Thursday, October 03, 2013

A Deleted Scene from The Last Olympian

Recently on Twitter I mentioned a deleted scene from The Last Olympian, in which Percy Jackson comes across his old nemesis Nancy Bobofit, the mortal girl who bullied him in The Lightning Thief. The scene was cut from the book for the sake of keeping the narrative moving, but I've always liked it. This week I spoke with Publisher's Weekly about how I decide which characters to highlight and sideline in each book. As an extension of that interview, the deleted Nancy Bobofit scene is featured below.

Percy, Thalia, Annabeth and Grover are heading to Central Park to fight the Titans when they run across a group of unconscious mortals. As you may recall, the god Morpheus put all the mortals in Manhattan to sleep before Kronos' army attacked the city:

The lights of the city were blinking on. I guess they were on automatic timers. The streetlamps in the park glowed, making the lanes and the trees look spooky – like we needed any more spookiness.
            Thalia stopped and tensed, like she was catching a scent. “I’ll be back. Need to check the Hunters on the right flank.”
            Her bow appeared in her hands and she disappeared into the trees.
            We stepped over bodies of sleeping New Yorkers, moving them to safety when we could. We were just coming to a stone bridge on the northern side of the park when we came across a dozen kids, all slumped next to a pretzel stand, like they’d been lined up to buy snacks.
            Grover yelped. “Percy . . . look.”
            He crouched next to a girl with orange hair and freckles. She reminded me a little of Clarisse, because she was a big girl, like she was built for tackle football.
            And then my eyes widened. “Oh my gods. It’s . . . Nancy?”
            I hadn’t seen her in four years, but I still recognized her. Nancy Bobofit, a bully who’d made my life miserable in sixth grade. Grover and I had been at Yancy Academy, and she would pick on us mercilessly. She’d been around the first day I suspected that I was a demigod.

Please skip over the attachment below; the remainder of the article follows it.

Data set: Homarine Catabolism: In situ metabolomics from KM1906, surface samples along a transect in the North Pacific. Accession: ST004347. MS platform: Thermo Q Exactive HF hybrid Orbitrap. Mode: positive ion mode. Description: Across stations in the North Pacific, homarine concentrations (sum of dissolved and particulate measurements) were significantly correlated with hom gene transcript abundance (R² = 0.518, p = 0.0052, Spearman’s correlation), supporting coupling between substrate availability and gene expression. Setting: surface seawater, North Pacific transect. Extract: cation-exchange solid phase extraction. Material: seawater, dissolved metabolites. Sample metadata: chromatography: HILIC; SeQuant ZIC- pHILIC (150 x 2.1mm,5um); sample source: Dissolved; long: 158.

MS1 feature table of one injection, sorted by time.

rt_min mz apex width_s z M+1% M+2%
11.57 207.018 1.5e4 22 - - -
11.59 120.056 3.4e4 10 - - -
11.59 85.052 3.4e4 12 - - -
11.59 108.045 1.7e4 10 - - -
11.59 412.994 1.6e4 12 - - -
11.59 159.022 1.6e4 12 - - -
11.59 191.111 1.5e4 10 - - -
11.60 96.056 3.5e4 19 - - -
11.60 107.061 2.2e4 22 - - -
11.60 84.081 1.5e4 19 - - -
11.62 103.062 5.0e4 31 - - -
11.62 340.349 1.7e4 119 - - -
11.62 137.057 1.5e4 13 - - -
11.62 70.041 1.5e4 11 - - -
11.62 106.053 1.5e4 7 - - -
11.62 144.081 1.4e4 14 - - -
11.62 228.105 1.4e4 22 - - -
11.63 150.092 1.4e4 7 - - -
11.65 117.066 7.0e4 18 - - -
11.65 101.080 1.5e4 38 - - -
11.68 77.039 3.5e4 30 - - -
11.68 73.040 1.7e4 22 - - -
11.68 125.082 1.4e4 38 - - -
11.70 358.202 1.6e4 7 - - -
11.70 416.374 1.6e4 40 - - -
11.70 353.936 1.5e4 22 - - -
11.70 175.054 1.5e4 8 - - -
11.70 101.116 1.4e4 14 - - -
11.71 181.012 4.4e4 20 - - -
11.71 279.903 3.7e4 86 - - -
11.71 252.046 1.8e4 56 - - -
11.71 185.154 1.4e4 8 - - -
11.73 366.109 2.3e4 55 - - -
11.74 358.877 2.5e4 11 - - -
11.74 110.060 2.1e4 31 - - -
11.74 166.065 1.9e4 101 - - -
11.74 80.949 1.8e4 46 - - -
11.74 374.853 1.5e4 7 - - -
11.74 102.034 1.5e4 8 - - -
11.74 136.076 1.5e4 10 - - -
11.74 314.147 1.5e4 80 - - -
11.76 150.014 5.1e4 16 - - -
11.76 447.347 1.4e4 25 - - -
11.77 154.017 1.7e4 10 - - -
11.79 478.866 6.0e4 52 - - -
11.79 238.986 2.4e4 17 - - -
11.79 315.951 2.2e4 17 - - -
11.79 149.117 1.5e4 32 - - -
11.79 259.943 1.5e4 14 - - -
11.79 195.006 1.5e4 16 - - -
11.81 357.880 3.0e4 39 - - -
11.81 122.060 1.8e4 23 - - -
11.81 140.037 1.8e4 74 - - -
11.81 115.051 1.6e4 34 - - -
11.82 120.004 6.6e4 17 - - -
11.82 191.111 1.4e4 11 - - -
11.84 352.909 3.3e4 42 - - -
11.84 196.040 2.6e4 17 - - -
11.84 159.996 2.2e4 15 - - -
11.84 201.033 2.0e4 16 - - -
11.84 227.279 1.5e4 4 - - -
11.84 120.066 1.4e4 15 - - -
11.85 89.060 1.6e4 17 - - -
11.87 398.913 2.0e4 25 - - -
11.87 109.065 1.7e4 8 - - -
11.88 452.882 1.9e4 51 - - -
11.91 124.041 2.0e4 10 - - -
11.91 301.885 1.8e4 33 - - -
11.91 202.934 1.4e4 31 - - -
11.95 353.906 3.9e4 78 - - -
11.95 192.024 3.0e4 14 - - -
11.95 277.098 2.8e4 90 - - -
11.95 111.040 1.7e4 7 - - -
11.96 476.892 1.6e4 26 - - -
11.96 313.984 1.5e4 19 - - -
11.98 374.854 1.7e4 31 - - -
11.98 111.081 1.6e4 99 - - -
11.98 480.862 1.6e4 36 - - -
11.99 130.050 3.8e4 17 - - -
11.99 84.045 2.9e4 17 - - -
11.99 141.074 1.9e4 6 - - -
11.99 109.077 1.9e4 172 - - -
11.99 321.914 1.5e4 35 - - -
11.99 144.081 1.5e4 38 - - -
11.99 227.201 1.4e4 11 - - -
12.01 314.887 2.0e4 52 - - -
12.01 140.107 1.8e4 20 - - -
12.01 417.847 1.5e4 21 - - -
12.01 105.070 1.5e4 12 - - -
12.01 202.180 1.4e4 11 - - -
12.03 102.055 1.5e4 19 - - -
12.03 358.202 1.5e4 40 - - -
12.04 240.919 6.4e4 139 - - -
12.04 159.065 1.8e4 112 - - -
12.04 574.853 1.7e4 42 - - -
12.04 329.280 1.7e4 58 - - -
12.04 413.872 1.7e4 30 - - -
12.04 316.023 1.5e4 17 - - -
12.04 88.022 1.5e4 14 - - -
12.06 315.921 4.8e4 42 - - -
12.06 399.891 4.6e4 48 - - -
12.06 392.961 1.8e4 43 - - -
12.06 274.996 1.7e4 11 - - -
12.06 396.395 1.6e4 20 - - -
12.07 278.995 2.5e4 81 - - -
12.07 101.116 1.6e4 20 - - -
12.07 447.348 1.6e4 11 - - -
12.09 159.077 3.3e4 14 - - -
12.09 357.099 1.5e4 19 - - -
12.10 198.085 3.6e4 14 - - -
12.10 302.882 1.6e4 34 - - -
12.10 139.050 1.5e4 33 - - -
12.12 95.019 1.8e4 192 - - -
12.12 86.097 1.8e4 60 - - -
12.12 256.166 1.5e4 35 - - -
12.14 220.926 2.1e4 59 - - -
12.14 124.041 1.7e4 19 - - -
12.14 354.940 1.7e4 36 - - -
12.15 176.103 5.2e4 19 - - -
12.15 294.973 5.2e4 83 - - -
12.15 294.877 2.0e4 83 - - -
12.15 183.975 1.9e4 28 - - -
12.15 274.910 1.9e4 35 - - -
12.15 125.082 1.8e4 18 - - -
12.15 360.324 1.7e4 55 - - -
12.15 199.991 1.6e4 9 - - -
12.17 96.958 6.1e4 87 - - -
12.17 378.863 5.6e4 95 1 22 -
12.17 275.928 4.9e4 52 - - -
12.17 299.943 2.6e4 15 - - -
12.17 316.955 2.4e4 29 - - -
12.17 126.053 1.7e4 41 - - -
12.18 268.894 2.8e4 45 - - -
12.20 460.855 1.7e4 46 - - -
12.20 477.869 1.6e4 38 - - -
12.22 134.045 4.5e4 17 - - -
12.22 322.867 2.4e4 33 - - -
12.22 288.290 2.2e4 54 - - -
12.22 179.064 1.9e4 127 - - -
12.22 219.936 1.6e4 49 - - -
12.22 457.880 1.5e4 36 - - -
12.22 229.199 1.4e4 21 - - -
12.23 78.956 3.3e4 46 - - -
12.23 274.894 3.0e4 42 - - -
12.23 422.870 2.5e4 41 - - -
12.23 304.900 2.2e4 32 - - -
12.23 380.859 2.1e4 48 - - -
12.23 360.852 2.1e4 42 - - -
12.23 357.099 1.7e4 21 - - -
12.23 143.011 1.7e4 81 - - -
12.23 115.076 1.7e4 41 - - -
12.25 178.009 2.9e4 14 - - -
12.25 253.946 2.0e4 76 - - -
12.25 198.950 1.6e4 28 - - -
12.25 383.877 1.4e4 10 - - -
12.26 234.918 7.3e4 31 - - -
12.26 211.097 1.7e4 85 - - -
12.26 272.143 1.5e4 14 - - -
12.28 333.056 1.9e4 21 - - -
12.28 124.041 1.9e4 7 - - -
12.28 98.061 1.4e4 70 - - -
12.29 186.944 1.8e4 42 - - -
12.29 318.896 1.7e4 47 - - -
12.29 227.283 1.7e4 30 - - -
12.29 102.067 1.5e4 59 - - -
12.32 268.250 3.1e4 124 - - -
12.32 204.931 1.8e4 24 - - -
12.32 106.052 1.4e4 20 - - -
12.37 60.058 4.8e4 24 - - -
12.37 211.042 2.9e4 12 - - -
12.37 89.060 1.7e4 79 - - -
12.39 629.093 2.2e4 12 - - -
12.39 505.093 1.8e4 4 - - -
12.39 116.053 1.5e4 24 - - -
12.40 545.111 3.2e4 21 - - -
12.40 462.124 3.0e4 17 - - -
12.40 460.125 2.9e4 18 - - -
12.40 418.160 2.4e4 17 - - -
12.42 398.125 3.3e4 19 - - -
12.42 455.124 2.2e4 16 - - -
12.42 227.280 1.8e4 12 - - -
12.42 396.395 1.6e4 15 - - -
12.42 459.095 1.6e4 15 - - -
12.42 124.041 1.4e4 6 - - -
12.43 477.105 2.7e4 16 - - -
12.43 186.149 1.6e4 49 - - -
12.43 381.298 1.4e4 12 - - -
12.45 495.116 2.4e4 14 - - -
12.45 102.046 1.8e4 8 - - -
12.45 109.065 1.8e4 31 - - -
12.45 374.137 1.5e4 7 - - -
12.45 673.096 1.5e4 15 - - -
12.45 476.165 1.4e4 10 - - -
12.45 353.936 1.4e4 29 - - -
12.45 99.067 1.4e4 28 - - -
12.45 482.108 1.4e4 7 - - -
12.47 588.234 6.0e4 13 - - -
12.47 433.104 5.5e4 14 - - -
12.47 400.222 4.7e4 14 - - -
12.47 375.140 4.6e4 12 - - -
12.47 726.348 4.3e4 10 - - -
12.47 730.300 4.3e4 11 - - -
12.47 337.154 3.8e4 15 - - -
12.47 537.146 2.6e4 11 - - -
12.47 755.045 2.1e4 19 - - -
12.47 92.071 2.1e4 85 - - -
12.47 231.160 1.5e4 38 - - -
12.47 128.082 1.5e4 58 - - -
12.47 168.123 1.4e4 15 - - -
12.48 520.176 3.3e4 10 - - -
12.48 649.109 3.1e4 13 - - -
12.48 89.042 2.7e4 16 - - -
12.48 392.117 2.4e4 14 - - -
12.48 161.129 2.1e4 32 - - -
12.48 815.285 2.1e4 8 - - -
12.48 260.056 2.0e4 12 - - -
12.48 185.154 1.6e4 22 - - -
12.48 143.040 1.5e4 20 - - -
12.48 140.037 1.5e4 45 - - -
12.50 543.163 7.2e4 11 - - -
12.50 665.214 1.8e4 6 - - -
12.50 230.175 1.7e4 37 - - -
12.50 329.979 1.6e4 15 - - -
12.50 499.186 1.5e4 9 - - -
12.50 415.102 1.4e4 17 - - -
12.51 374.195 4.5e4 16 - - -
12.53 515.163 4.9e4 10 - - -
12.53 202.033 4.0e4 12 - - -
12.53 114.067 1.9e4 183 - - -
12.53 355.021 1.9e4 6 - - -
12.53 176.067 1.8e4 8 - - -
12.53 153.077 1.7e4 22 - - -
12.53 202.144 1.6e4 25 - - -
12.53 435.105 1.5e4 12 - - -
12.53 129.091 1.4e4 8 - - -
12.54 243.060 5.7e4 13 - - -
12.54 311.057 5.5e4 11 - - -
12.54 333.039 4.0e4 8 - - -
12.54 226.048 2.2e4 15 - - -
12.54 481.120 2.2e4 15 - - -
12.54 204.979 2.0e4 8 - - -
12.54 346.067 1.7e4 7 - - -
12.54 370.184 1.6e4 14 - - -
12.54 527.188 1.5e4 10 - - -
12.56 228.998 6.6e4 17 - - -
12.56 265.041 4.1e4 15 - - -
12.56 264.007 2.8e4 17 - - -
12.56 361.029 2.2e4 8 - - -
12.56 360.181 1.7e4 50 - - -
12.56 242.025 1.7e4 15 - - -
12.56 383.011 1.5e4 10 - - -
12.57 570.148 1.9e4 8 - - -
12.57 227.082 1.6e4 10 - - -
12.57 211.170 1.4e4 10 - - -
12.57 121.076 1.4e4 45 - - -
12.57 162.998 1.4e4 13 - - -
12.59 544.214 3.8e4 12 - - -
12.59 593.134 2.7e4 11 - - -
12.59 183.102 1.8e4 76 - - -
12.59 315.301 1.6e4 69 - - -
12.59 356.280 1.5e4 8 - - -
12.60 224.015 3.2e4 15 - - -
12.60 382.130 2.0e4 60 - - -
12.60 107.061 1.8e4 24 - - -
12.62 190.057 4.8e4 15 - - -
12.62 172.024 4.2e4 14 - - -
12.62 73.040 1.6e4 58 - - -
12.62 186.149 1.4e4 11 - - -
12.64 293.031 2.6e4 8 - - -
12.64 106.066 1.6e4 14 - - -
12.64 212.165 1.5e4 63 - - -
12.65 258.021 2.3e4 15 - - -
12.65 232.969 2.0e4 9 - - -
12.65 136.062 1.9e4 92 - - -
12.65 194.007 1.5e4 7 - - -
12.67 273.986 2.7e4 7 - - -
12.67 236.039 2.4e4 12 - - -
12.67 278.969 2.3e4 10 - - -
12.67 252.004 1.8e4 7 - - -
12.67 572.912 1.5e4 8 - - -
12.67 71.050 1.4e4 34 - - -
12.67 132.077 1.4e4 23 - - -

“Who’s Nancy?” Annabeth asked.
            “A girl we used to know,” Grover muttered. “Not a very nice girl.”
            I looked at the other sleeping kids. Some I’d never seen, but a few looked familiar.
            “This is our class from Yancy,” I said. “They must’ve been on the summer trip.”
            “Yeah,” Grover said. He pointed to a lady in a flowery dress. “Here’s Mrs. Watt. She always chaperoned the summer New York trip. If we’d stayed at Yancy . . .”
            He didn’t finish the thought. We both knew that was impossible. We didn’t live normal lives. We never would’ve made it through middle school without monsters destroying us or the school or both. Still, it was strange looking at my former classmates. I never went backward. Once I left a school, I always tried to leave it behind for good. Besides, the memories were usually bad. But looking at the kids who’d kept going, even stupid old Nancy Bobofit, I felt a wave of sadness wash over me.
            “They’re right in the path of the battle,” Grover said, and he looked at me to see what I’d suggest.
            “We have to move them,” I said. “Under the bridge, maybe. They’ll be safer.”
            “After all she did to us,” Grover mused, “it kind of serves her right to be stomped by a titan army.”
            “But we can’t.”
            He sighed. “Yeah. You’re right. Maybe . . . draw a moustache on her, at least?”
            Four years ago, it would’ve been tempting. Now, I realized that I didn’t hate Nancy anymore. I was a different person. She was a mortal in the path of danger – we were the only thing between her and destruction.
            “No moustaches,” I said. “Annabeth, give me a hand?”
            She was studying me carefully, trying to read my thoughts, but she didn’t say anything. She just helped me drag the school group to safety.